Some children find some subjects such as mathematics and philosophy too difficult to learn, so some people argue that those subjects should be optional rather than compulsory. To what extent do you agree or disagree?
Mathematics and Philosophy seek to find the truth behind the underlying workings and meanings of Mathematics and Philosophy seek to find the truth behind the underlying workings and meanings of the universe. Mathematics teaches the formulation of proofs and concepts and Philosophy teaches the theoretical basis of our social organisation and social relationships. It is difficult to agree or disagree with the entire statement. I believe that maths should be compulsory in schools even if students find it difficult but philosophy can be made optional. A number of arguments surround my opinion.
Mathematics should be a mandatory part of school curricula because maths is the basis of all other subjects. Children need to be taught numeracy from early childhood. The knowledge of maths makes children smarter as it teaches them to think critically. If maths is not taught then the phobia some children have of maths will be even more pronounced when they are older.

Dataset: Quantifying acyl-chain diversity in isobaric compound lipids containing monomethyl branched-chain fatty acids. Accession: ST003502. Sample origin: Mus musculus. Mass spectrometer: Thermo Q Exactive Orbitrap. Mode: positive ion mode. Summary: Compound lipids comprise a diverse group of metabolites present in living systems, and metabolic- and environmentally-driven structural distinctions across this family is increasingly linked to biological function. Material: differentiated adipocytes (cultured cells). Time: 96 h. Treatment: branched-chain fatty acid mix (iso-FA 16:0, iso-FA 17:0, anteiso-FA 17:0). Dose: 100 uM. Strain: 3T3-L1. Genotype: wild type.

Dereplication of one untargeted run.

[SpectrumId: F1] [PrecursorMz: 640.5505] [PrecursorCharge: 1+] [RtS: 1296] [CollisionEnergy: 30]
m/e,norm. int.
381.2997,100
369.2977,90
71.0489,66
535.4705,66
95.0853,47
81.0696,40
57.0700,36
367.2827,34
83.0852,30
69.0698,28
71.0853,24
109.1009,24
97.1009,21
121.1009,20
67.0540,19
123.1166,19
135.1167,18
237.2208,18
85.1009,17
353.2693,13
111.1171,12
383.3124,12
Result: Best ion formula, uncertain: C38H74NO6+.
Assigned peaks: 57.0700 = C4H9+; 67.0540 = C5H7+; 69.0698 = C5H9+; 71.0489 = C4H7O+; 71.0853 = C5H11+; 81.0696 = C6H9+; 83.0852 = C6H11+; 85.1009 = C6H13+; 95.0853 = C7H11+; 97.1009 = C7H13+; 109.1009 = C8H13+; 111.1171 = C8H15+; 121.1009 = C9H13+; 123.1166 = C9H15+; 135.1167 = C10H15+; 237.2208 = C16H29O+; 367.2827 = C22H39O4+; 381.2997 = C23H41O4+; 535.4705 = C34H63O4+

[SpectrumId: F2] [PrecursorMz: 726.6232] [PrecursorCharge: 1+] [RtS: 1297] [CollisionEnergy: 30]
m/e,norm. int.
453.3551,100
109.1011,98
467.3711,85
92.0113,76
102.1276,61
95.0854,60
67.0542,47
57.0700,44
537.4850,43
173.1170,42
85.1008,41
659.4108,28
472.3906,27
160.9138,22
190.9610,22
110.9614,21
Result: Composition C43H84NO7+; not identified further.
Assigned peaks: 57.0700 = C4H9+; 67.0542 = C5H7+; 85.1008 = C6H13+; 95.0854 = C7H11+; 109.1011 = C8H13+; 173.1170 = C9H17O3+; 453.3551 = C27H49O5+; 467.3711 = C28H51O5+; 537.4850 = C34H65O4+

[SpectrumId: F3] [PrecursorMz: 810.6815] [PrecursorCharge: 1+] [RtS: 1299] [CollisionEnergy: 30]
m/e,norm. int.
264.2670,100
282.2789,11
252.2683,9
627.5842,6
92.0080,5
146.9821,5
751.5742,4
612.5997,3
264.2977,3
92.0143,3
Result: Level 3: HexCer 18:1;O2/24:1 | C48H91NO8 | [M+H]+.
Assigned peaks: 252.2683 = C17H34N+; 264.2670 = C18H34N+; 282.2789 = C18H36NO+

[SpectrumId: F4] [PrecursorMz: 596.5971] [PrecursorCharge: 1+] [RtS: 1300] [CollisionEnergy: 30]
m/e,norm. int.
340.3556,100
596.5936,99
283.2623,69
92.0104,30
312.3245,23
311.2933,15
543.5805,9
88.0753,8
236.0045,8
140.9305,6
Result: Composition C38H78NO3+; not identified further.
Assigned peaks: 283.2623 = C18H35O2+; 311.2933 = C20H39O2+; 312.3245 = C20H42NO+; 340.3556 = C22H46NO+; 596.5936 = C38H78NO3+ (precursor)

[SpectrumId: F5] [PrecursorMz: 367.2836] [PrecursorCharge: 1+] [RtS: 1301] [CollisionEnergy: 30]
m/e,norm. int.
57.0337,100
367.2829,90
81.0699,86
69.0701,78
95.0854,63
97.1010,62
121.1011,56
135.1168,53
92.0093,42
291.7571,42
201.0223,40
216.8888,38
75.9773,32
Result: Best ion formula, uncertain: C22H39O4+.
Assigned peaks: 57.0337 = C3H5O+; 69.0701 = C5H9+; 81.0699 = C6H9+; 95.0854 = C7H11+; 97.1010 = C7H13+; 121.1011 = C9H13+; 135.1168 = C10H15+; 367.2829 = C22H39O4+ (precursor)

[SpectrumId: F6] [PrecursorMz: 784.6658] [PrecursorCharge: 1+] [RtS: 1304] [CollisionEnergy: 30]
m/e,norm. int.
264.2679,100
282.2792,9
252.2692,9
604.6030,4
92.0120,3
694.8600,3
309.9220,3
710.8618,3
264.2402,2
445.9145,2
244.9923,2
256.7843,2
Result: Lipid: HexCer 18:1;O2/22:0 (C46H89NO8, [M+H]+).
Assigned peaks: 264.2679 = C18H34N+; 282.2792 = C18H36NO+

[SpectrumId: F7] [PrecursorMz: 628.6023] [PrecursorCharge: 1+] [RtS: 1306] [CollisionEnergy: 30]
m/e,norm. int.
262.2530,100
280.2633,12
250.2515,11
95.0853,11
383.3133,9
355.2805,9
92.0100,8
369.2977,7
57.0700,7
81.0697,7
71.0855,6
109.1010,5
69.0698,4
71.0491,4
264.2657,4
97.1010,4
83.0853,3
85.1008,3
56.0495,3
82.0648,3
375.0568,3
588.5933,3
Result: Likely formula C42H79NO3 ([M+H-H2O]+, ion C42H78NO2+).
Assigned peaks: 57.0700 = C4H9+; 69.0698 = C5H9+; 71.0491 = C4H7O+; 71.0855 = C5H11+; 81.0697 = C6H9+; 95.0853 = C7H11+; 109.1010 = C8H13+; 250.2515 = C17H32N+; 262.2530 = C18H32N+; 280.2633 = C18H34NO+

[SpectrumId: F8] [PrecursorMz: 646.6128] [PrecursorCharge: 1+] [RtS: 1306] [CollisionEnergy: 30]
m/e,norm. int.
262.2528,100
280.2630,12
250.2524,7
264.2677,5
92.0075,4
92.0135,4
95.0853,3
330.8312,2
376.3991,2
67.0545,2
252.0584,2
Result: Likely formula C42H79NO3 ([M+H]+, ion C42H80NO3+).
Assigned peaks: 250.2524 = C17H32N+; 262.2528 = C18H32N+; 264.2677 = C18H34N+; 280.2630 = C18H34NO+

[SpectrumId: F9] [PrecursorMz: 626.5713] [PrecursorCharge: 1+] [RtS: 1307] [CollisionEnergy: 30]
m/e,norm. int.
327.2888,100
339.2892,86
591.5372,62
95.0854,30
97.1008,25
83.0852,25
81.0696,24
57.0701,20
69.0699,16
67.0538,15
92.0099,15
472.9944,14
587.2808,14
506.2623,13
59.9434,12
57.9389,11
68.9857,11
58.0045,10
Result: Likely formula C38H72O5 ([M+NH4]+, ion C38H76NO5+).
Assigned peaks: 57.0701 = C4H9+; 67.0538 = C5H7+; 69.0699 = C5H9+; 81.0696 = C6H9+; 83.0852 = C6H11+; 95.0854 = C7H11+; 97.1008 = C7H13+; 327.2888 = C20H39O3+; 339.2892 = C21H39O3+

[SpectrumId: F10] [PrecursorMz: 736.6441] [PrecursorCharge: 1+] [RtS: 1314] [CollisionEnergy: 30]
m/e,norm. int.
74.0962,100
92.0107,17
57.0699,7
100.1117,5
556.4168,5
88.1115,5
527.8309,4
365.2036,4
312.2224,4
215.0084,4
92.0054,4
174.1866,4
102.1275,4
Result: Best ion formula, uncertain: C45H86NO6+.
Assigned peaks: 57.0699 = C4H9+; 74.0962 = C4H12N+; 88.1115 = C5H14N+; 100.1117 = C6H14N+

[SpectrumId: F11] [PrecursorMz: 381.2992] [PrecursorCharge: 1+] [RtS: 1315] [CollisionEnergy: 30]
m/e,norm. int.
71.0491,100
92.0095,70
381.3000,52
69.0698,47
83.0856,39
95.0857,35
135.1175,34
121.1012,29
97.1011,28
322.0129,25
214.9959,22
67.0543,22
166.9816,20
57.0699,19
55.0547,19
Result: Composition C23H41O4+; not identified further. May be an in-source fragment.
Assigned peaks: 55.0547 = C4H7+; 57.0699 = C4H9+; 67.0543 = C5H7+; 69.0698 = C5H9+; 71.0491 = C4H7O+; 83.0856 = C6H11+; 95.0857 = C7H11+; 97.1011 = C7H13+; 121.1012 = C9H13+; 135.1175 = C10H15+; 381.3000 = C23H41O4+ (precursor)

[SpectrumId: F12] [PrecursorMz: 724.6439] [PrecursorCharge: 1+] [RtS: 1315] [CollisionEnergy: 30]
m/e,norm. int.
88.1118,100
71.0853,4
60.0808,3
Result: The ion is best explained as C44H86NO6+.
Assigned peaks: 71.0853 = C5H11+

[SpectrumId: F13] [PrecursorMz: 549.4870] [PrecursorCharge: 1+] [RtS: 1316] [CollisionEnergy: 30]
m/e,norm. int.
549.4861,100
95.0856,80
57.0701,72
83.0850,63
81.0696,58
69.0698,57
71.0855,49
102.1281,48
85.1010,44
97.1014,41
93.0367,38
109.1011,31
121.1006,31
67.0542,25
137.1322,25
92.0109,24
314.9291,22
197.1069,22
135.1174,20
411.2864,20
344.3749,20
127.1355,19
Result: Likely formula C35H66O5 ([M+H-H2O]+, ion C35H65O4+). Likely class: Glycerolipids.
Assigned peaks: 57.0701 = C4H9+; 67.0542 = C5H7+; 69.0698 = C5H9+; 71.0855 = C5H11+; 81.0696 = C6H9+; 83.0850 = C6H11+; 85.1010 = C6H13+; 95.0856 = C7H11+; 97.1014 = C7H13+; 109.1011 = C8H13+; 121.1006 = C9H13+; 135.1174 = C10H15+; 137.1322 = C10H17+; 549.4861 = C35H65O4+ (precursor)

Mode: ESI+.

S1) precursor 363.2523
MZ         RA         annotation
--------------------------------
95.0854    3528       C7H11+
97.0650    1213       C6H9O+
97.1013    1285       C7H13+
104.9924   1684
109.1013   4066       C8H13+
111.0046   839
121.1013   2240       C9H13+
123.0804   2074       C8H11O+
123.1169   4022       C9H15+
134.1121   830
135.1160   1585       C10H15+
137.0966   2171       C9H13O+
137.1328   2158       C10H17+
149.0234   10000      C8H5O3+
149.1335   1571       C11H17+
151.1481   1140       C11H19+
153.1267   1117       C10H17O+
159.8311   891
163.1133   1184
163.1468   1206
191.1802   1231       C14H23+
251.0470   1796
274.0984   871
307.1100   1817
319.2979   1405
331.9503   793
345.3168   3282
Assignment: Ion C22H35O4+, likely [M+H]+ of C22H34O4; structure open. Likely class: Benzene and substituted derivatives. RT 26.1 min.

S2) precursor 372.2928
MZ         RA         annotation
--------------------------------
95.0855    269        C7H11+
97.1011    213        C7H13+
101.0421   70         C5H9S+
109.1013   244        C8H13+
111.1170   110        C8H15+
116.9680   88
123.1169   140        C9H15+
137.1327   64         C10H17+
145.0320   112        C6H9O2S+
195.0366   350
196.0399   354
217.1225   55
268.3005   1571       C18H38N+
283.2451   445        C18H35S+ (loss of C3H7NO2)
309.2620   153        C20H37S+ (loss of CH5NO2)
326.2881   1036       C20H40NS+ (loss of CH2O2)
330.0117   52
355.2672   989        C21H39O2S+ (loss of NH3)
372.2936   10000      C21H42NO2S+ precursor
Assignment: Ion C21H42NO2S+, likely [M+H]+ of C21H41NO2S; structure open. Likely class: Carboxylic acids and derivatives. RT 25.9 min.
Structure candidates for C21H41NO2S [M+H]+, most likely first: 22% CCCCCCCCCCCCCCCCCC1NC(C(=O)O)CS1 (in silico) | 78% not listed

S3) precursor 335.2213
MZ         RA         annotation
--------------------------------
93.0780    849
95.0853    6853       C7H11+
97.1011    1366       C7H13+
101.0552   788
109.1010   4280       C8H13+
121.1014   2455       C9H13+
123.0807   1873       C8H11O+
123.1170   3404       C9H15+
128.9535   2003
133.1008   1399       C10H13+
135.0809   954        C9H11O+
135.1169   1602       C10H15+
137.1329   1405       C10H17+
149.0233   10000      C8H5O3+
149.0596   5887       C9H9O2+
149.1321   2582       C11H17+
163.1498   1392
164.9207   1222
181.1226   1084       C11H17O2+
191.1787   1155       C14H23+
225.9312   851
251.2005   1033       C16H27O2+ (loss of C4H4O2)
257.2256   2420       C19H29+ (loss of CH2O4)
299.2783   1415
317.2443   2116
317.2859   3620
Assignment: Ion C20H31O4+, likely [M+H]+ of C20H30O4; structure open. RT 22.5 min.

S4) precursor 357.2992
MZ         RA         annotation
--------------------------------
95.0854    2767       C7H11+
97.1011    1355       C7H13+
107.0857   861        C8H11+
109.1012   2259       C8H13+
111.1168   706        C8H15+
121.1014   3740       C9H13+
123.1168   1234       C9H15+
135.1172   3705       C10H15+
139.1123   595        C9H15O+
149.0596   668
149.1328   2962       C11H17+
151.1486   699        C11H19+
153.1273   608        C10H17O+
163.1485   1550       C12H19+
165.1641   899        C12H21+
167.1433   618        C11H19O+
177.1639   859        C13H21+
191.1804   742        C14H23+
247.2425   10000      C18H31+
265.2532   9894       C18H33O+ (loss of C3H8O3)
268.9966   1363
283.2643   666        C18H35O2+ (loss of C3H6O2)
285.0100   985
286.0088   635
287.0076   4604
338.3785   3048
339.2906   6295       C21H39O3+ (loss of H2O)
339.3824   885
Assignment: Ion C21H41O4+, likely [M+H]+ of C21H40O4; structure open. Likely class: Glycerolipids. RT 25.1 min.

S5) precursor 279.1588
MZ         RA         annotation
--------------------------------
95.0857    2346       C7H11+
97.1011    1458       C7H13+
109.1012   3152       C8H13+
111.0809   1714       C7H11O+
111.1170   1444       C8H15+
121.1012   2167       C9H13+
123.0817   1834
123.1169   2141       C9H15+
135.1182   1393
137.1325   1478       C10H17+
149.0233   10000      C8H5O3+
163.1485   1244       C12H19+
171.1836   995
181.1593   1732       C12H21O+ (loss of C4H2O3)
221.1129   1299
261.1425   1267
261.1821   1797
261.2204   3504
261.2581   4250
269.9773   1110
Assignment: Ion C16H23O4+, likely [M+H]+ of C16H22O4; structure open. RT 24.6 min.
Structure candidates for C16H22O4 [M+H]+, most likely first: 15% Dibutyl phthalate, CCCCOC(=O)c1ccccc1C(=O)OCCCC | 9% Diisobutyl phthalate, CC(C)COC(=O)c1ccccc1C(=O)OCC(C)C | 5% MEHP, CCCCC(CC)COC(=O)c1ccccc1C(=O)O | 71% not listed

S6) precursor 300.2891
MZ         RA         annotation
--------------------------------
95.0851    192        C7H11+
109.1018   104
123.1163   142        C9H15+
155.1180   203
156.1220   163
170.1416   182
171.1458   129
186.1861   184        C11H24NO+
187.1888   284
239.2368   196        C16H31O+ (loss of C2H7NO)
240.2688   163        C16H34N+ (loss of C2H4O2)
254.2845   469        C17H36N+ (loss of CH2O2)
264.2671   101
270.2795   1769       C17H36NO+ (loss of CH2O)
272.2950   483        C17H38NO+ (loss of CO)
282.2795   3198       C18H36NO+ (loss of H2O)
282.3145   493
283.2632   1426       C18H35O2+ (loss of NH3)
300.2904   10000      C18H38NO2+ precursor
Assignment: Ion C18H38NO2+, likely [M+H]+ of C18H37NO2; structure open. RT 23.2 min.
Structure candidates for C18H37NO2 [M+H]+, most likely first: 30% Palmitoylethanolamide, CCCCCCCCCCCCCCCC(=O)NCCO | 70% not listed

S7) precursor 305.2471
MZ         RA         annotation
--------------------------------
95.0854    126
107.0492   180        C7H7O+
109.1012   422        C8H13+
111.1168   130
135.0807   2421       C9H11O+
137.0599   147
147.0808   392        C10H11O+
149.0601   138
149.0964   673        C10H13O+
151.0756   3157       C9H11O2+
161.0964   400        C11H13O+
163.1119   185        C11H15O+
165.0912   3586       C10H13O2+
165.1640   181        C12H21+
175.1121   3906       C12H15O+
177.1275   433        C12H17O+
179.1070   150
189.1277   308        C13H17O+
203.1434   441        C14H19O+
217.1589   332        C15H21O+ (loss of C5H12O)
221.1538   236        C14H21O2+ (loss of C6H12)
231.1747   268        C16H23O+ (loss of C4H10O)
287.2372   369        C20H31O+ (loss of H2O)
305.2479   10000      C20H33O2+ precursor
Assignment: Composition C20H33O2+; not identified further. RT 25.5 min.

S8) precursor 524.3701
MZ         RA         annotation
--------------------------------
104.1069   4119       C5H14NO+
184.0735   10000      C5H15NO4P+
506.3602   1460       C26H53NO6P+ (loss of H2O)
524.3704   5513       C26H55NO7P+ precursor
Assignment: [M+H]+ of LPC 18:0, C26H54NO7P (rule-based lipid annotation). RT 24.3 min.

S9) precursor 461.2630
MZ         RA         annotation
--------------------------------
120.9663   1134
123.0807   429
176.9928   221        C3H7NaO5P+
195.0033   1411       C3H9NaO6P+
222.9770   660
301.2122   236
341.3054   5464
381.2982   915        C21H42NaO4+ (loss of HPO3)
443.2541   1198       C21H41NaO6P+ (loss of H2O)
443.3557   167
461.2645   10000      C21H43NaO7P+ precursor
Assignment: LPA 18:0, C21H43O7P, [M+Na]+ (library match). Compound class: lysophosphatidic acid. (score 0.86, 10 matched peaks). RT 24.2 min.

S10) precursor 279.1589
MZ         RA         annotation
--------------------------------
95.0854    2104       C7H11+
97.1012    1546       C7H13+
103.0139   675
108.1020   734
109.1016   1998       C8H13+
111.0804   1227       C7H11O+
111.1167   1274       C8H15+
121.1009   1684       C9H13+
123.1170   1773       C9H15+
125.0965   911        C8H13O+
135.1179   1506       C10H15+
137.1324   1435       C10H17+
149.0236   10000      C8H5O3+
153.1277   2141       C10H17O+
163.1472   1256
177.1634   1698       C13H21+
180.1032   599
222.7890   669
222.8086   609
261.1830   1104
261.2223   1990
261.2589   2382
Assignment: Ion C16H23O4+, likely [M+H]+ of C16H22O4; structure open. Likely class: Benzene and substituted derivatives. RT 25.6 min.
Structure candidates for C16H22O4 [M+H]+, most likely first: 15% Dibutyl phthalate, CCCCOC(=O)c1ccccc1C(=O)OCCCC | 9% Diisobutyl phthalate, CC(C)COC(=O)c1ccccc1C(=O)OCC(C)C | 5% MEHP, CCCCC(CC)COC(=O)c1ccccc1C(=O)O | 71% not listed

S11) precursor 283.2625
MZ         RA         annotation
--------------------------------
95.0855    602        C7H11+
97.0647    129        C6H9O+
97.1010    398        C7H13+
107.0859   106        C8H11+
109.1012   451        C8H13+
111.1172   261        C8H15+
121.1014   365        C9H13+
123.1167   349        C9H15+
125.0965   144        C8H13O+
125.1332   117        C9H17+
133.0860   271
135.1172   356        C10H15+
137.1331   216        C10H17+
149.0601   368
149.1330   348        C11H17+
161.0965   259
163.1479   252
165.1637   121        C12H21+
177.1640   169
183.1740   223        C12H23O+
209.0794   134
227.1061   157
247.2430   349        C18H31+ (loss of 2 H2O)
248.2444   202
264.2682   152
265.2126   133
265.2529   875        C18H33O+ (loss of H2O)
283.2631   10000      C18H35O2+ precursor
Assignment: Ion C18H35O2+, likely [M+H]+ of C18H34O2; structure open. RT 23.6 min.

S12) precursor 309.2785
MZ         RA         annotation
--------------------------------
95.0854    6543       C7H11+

Secondly, if maths is studied in school, then it opens doors to many interesting subjects and careers. Many good universities and colleges in Canada and USA, require the knowledge of maths till Senior Secondary level. Many high paid jobs require analytical thinking which only those children have who have a good mathematics base. Therefore, maths should be compulsory in schools. The onus is on the teachers to make it interesting for the students.
Coming to Philosophy, it can be made optional because school children are too immature to learn about the complexities of human relationships. They can learn such social skills from parents and teachers in an informal way by just observing them. Philosophy, as a subject, would be too boring and would only add to the burden of the students. As it is, today’s children are over-burdened with tough academic subjects to make them competent enough to be a part of the global village of today. So, only those who are really interested to study philosophy should be given the option of studying it.
To conclude, it can be reiterated that maths should undoubtedly be compulsory but philosophy should be optional as maths is needed to survive today in this era of technology where as philosophy can be left for college or university studies. That is why, perhaps, in our Indian school curricula, maths is compulsory but philosophy is optional and that too in the senior secondary classes.